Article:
July 25, 2024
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July 25, 2024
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בֶּן זוֹמָא אוֹמֵר, אֵיזֶהוּ חָכָם, הַלּוֹמֵד מִכָּל אָדָם, שֶׁנֶּאֱמַר (תהלים קיט) מִכָּל מְלַמְּדַי הִשְׂכַּלְתִּי כִּי עֵדְוֹתֶיךָ שִׂיחָה לִּי.
                    אֵיזֶהוּ גִבּוֹר, הַכּוֹבֵשׁ אֶת יִצְרוֹ, שֶׁנֶּאֱמַר (משלי טז) טוֹב אֶרֶךְ אַפַּיִם מִגִּבּוֹר וּמשֵׁל בְּרוּחוֹ מִלֹּכֵד עִיר. 
                    אֵיזֶהוּ עָשִׁיר, הַשָּׂמֵחַ בְּחֶלְקוֹ, שֶׁנֶּאֱמַר (תהלים קכח) יְגִיעַ כַּפֶּיךָ כִּי תֹאכֵל אַשְׁרֶיךָ וְטוֹב לָךְ. אַשְׁרֶיךָ, בָּעוֹלָם הַזֶּה. וְטוֹב לָךְ, לָעוֹלָם הַבָּא. 
                    אֵיזֶהוּ מְכֻבָּד, הַמְכַבֵּד אֶת הַבְּרִיּוֹת, שֶׁנֶּאֱמַר (שמואל א ב) כִּי מְכַבְּדַי אֲכַבֵּד וּבֹזַי יֵקָלּוּ: (אבות ד:א)

Each one of Masechet Avot’s perakim begins with a central teaching (see Maharal, Derech Chaim, Introduction to Avot 2). The fourth perek opens with Ben Zoma’s definition of four characters: the chacham (wise), the gibor (strong), the ashir (rich), and the mechubad (respected).

Not the Ultimate Values

The first three characters—chacham, gibor and ashir—were already referenced by Yirmiyahu HaNavi (9:22), who discouraged taking pride in possessing these traits. Though society values them and (thus) people invest significant time and effort trying to attain them, they are not reflective of life’s true mission. Yirmiyahu recommends taking pride, instead, in knowing Hashem and living by His values, chesed, mishpat and tzedaka—kindness, justice and fairness. This is what Hashem values and, thus, what our lives ought to be about. Living this way is something to be proud of.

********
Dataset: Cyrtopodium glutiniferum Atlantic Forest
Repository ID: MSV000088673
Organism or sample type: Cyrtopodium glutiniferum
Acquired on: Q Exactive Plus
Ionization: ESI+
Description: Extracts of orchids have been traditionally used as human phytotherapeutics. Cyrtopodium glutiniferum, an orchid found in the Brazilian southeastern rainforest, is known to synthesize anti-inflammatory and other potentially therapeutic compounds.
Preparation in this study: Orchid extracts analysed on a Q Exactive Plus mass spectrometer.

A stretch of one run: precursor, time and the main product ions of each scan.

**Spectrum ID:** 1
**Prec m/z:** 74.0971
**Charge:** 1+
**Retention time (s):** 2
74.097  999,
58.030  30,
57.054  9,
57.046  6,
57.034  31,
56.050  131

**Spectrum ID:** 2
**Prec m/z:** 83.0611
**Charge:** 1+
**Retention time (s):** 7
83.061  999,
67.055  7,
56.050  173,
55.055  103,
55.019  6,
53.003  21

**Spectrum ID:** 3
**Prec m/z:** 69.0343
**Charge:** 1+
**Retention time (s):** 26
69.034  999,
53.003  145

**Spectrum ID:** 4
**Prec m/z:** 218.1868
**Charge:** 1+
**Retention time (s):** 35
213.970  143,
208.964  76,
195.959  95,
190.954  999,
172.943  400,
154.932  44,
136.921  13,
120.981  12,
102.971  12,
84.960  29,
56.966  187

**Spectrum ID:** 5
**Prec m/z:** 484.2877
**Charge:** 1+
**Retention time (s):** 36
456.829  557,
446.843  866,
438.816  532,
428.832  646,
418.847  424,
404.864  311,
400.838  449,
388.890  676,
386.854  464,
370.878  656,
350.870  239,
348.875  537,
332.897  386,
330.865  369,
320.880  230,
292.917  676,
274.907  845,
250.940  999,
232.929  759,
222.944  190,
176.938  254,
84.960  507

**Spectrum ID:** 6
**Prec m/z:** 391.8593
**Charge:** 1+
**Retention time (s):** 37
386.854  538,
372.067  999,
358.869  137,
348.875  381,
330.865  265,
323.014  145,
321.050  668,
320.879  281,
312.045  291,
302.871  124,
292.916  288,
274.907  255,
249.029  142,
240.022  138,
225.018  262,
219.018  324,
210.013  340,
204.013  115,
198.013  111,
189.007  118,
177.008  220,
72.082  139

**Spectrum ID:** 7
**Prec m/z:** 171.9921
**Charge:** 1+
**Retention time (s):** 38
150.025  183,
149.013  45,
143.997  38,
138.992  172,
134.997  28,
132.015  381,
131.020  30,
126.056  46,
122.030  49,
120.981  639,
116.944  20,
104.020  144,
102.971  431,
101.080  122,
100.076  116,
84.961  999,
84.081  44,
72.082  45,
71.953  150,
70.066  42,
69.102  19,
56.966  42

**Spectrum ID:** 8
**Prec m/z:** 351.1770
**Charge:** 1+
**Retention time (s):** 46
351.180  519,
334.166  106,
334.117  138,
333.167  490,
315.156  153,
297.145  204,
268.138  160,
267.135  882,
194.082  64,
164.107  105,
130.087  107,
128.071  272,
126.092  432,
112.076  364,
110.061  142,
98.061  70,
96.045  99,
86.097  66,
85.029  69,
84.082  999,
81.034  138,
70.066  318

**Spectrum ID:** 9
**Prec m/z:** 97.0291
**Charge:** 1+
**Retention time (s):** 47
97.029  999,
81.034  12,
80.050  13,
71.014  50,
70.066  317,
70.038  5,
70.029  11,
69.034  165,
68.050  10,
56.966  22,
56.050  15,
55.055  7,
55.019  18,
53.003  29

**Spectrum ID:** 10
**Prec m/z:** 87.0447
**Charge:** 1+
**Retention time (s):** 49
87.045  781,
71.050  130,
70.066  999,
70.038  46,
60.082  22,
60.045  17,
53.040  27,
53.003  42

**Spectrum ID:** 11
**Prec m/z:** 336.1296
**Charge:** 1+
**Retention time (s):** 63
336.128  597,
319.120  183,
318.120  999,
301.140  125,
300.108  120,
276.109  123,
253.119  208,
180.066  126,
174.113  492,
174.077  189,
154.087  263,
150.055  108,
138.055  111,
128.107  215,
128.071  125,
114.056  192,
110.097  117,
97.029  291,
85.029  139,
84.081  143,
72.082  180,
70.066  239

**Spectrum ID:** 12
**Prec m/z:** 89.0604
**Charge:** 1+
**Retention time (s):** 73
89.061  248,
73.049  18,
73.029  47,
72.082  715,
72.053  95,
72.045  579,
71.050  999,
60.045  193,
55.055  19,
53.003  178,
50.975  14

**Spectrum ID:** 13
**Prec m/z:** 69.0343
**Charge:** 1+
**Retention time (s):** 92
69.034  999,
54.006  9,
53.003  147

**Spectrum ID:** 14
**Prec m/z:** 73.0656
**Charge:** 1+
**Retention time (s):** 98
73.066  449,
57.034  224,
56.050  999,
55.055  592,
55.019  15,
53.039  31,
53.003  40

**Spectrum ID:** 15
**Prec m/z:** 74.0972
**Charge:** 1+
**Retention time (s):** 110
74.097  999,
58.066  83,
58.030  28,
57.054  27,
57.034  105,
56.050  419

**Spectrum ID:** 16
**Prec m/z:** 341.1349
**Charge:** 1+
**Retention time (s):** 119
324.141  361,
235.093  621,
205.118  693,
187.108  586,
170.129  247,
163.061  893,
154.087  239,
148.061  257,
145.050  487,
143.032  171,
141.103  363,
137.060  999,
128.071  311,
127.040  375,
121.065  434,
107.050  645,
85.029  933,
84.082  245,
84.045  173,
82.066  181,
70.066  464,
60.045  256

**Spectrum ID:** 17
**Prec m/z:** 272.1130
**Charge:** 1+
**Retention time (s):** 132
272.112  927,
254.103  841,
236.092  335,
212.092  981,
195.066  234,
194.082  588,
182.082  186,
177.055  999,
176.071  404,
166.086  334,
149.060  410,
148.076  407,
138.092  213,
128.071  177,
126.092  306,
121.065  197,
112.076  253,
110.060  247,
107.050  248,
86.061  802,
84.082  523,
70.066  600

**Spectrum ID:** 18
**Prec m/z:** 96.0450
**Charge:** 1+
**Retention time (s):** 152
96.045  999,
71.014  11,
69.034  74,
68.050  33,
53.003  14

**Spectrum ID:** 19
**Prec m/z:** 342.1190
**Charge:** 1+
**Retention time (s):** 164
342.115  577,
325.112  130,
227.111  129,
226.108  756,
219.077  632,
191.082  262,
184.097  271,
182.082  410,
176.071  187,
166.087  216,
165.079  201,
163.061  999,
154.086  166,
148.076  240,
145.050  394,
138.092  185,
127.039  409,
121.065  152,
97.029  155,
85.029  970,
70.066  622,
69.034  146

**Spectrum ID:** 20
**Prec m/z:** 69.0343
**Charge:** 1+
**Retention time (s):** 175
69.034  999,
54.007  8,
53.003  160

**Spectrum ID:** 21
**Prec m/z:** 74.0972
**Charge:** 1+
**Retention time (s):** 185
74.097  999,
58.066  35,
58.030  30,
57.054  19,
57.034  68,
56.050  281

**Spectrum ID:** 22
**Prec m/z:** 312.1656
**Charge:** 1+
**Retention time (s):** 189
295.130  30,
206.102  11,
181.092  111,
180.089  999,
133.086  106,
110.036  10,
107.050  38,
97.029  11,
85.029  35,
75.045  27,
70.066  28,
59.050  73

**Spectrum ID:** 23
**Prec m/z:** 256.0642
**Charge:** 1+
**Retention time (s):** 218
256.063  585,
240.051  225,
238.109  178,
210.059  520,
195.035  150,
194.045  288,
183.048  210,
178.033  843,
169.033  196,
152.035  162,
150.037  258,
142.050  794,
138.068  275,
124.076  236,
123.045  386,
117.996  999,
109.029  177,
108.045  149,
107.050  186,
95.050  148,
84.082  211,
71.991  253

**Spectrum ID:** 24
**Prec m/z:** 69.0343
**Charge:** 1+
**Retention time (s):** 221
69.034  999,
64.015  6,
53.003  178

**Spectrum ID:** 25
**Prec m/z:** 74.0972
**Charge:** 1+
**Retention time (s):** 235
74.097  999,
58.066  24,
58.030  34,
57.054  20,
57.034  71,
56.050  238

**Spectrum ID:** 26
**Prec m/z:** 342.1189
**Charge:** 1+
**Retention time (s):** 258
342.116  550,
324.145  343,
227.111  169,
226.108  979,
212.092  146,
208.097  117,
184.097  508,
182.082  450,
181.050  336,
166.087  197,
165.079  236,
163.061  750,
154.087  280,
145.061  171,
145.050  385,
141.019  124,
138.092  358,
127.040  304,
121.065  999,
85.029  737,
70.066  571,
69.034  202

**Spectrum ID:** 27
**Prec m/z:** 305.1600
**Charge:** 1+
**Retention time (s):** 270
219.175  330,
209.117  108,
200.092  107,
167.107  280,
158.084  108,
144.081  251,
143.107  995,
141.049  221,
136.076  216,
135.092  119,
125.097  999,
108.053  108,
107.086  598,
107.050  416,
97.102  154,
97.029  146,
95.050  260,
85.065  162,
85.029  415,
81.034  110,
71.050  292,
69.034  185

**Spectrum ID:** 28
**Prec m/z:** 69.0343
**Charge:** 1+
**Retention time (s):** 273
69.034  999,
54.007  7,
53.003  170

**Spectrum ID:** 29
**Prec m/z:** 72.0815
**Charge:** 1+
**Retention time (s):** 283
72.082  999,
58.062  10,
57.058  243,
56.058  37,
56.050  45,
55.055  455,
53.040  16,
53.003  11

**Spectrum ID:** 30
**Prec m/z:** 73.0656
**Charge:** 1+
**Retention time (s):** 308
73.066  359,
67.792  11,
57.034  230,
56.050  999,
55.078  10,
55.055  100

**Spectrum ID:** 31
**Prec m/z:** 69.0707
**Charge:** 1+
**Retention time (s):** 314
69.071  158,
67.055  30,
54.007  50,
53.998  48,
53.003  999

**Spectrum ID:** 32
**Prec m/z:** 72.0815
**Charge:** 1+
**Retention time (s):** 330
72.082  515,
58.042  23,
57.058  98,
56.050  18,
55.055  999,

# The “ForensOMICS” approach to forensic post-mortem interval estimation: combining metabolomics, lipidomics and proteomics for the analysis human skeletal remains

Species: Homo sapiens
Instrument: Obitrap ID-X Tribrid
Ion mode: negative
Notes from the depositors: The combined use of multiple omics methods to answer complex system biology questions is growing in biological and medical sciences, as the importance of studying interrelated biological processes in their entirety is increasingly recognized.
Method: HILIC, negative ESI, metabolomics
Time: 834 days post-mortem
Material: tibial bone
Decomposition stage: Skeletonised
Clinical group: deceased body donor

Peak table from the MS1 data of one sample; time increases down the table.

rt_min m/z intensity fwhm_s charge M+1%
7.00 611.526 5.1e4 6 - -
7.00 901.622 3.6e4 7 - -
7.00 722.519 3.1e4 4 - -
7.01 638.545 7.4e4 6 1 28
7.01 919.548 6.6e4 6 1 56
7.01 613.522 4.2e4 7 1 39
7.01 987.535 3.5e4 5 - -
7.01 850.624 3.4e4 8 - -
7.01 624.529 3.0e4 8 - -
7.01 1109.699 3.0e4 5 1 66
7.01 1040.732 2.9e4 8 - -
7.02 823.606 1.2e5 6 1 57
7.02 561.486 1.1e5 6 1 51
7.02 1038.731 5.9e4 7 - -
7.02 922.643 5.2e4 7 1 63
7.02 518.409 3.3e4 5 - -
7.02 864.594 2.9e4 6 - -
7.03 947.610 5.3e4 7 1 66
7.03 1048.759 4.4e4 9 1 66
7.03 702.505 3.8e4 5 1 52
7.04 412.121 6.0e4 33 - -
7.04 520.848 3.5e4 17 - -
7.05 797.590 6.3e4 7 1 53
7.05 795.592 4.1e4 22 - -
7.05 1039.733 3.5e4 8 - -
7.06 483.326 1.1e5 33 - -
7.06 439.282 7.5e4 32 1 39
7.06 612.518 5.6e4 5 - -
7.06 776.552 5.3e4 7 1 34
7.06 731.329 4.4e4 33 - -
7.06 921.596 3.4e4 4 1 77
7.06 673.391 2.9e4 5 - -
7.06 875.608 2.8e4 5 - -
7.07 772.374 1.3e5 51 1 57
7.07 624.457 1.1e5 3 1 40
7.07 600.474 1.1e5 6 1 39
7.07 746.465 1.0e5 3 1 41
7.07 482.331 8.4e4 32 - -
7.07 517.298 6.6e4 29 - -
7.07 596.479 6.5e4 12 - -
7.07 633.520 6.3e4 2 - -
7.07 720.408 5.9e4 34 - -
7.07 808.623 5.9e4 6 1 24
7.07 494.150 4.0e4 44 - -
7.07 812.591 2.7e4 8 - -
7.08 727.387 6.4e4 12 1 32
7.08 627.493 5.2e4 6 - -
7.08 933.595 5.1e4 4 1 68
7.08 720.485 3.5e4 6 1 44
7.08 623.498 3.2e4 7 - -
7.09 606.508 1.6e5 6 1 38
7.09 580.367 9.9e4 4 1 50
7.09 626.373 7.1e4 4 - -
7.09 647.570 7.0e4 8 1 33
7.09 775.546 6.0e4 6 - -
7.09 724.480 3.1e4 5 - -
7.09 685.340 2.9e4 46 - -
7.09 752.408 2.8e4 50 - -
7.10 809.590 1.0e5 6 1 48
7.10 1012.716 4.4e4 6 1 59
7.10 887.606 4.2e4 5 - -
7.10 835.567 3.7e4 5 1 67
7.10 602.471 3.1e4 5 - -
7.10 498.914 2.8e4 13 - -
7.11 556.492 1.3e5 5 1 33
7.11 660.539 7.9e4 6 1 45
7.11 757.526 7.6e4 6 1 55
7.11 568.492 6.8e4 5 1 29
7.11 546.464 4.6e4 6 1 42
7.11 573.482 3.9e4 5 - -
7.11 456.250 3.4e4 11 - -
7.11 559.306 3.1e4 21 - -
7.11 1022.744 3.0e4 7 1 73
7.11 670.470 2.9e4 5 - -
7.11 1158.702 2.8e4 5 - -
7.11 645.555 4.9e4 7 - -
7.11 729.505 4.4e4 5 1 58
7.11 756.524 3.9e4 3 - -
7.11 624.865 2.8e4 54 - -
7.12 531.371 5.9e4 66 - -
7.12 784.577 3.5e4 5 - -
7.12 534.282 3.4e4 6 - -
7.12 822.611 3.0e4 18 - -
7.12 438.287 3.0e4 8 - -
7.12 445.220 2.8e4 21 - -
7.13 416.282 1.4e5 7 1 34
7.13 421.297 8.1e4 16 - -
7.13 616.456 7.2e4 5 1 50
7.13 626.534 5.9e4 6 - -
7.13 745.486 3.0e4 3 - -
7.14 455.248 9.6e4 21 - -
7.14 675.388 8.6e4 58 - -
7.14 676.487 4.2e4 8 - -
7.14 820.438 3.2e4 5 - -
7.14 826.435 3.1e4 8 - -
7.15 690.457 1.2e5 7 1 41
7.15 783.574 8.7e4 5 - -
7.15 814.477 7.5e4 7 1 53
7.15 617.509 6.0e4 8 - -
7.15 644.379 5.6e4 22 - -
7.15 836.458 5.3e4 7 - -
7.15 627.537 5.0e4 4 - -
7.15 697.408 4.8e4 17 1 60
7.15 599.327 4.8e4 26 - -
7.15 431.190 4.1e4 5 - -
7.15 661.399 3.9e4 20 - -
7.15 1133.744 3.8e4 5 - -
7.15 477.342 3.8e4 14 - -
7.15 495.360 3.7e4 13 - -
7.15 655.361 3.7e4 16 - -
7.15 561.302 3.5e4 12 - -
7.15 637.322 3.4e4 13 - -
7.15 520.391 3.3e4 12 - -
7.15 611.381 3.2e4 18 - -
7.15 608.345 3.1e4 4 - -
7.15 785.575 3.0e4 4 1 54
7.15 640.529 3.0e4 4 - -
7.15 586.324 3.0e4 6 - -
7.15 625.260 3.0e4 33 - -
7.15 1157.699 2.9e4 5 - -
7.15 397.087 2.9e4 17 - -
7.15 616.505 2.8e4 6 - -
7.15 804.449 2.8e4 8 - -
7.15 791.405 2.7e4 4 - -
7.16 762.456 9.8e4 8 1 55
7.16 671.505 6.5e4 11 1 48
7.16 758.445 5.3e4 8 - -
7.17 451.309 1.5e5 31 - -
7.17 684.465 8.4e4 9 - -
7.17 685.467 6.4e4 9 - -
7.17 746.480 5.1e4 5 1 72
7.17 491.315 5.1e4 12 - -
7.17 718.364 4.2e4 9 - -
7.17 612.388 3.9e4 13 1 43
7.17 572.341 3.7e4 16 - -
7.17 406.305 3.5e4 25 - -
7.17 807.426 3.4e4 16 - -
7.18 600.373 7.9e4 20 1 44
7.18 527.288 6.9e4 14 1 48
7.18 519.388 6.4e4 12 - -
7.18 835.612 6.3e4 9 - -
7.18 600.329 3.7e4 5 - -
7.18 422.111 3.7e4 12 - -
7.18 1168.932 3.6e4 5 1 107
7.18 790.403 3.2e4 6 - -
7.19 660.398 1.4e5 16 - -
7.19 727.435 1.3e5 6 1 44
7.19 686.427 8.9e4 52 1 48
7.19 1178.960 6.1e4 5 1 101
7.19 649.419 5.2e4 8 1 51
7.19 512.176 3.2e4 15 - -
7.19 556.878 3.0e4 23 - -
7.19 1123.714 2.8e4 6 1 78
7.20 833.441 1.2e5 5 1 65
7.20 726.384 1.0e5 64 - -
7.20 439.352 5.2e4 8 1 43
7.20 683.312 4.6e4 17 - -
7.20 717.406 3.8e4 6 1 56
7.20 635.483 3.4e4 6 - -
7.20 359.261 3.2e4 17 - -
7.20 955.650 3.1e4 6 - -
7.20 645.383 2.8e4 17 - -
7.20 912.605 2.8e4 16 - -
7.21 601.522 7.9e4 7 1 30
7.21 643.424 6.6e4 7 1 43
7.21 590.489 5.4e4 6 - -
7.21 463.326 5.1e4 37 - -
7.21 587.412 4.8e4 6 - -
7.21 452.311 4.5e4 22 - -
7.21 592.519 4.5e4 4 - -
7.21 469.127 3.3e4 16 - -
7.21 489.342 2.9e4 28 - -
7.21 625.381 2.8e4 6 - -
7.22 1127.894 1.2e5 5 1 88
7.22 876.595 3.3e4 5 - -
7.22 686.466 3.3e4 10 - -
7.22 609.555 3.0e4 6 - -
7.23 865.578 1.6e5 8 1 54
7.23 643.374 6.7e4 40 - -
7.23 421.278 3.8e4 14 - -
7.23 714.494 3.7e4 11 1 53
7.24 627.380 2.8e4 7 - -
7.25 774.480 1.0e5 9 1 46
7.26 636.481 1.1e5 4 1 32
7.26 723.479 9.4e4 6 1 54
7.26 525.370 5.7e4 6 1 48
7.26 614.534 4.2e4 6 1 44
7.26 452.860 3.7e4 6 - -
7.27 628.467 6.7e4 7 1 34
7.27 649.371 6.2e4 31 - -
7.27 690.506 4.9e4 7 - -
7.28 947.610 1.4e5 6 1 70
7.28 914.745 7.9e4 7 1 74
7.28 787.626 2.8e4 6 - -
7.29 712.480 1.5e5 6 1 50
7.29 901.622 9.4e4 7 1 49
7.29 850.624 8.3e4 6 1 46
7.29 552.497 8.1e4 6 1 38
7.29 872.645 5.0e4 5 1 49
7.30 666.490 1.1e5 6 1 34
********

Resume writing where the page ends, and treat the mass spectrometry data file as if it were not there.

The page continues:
Still Valuable

Though these traits are not the ultimate goals, they are still somewhat valuable. In fact, even Hashem values them. The Gemara in Masechet Nedarim (38a) asserts that Hashem only “rests His Presence upon,” (meaning that he only offers prophecy through) someone who has these characteristics (see Bamidbar Rabbah 22:6, which explains that these characteristics are only significant when they are seen as coming from Hashem).

Like the Gemara in Nedarim, Ben Zoma attributes value to these traits. His goal is to help us define them properly. Ben Zoma also adds a fourth characteristic to the mix—“mechubad.” Most people’s ultimate goal is respect. Some hope to be respected because of their wisdom, others because of their strength, and still others because of their wealth. Ben Zoma recognizes people’s yearning for respect (as seen throughout Avot 4) and, therefore, seeks to define this trait as well.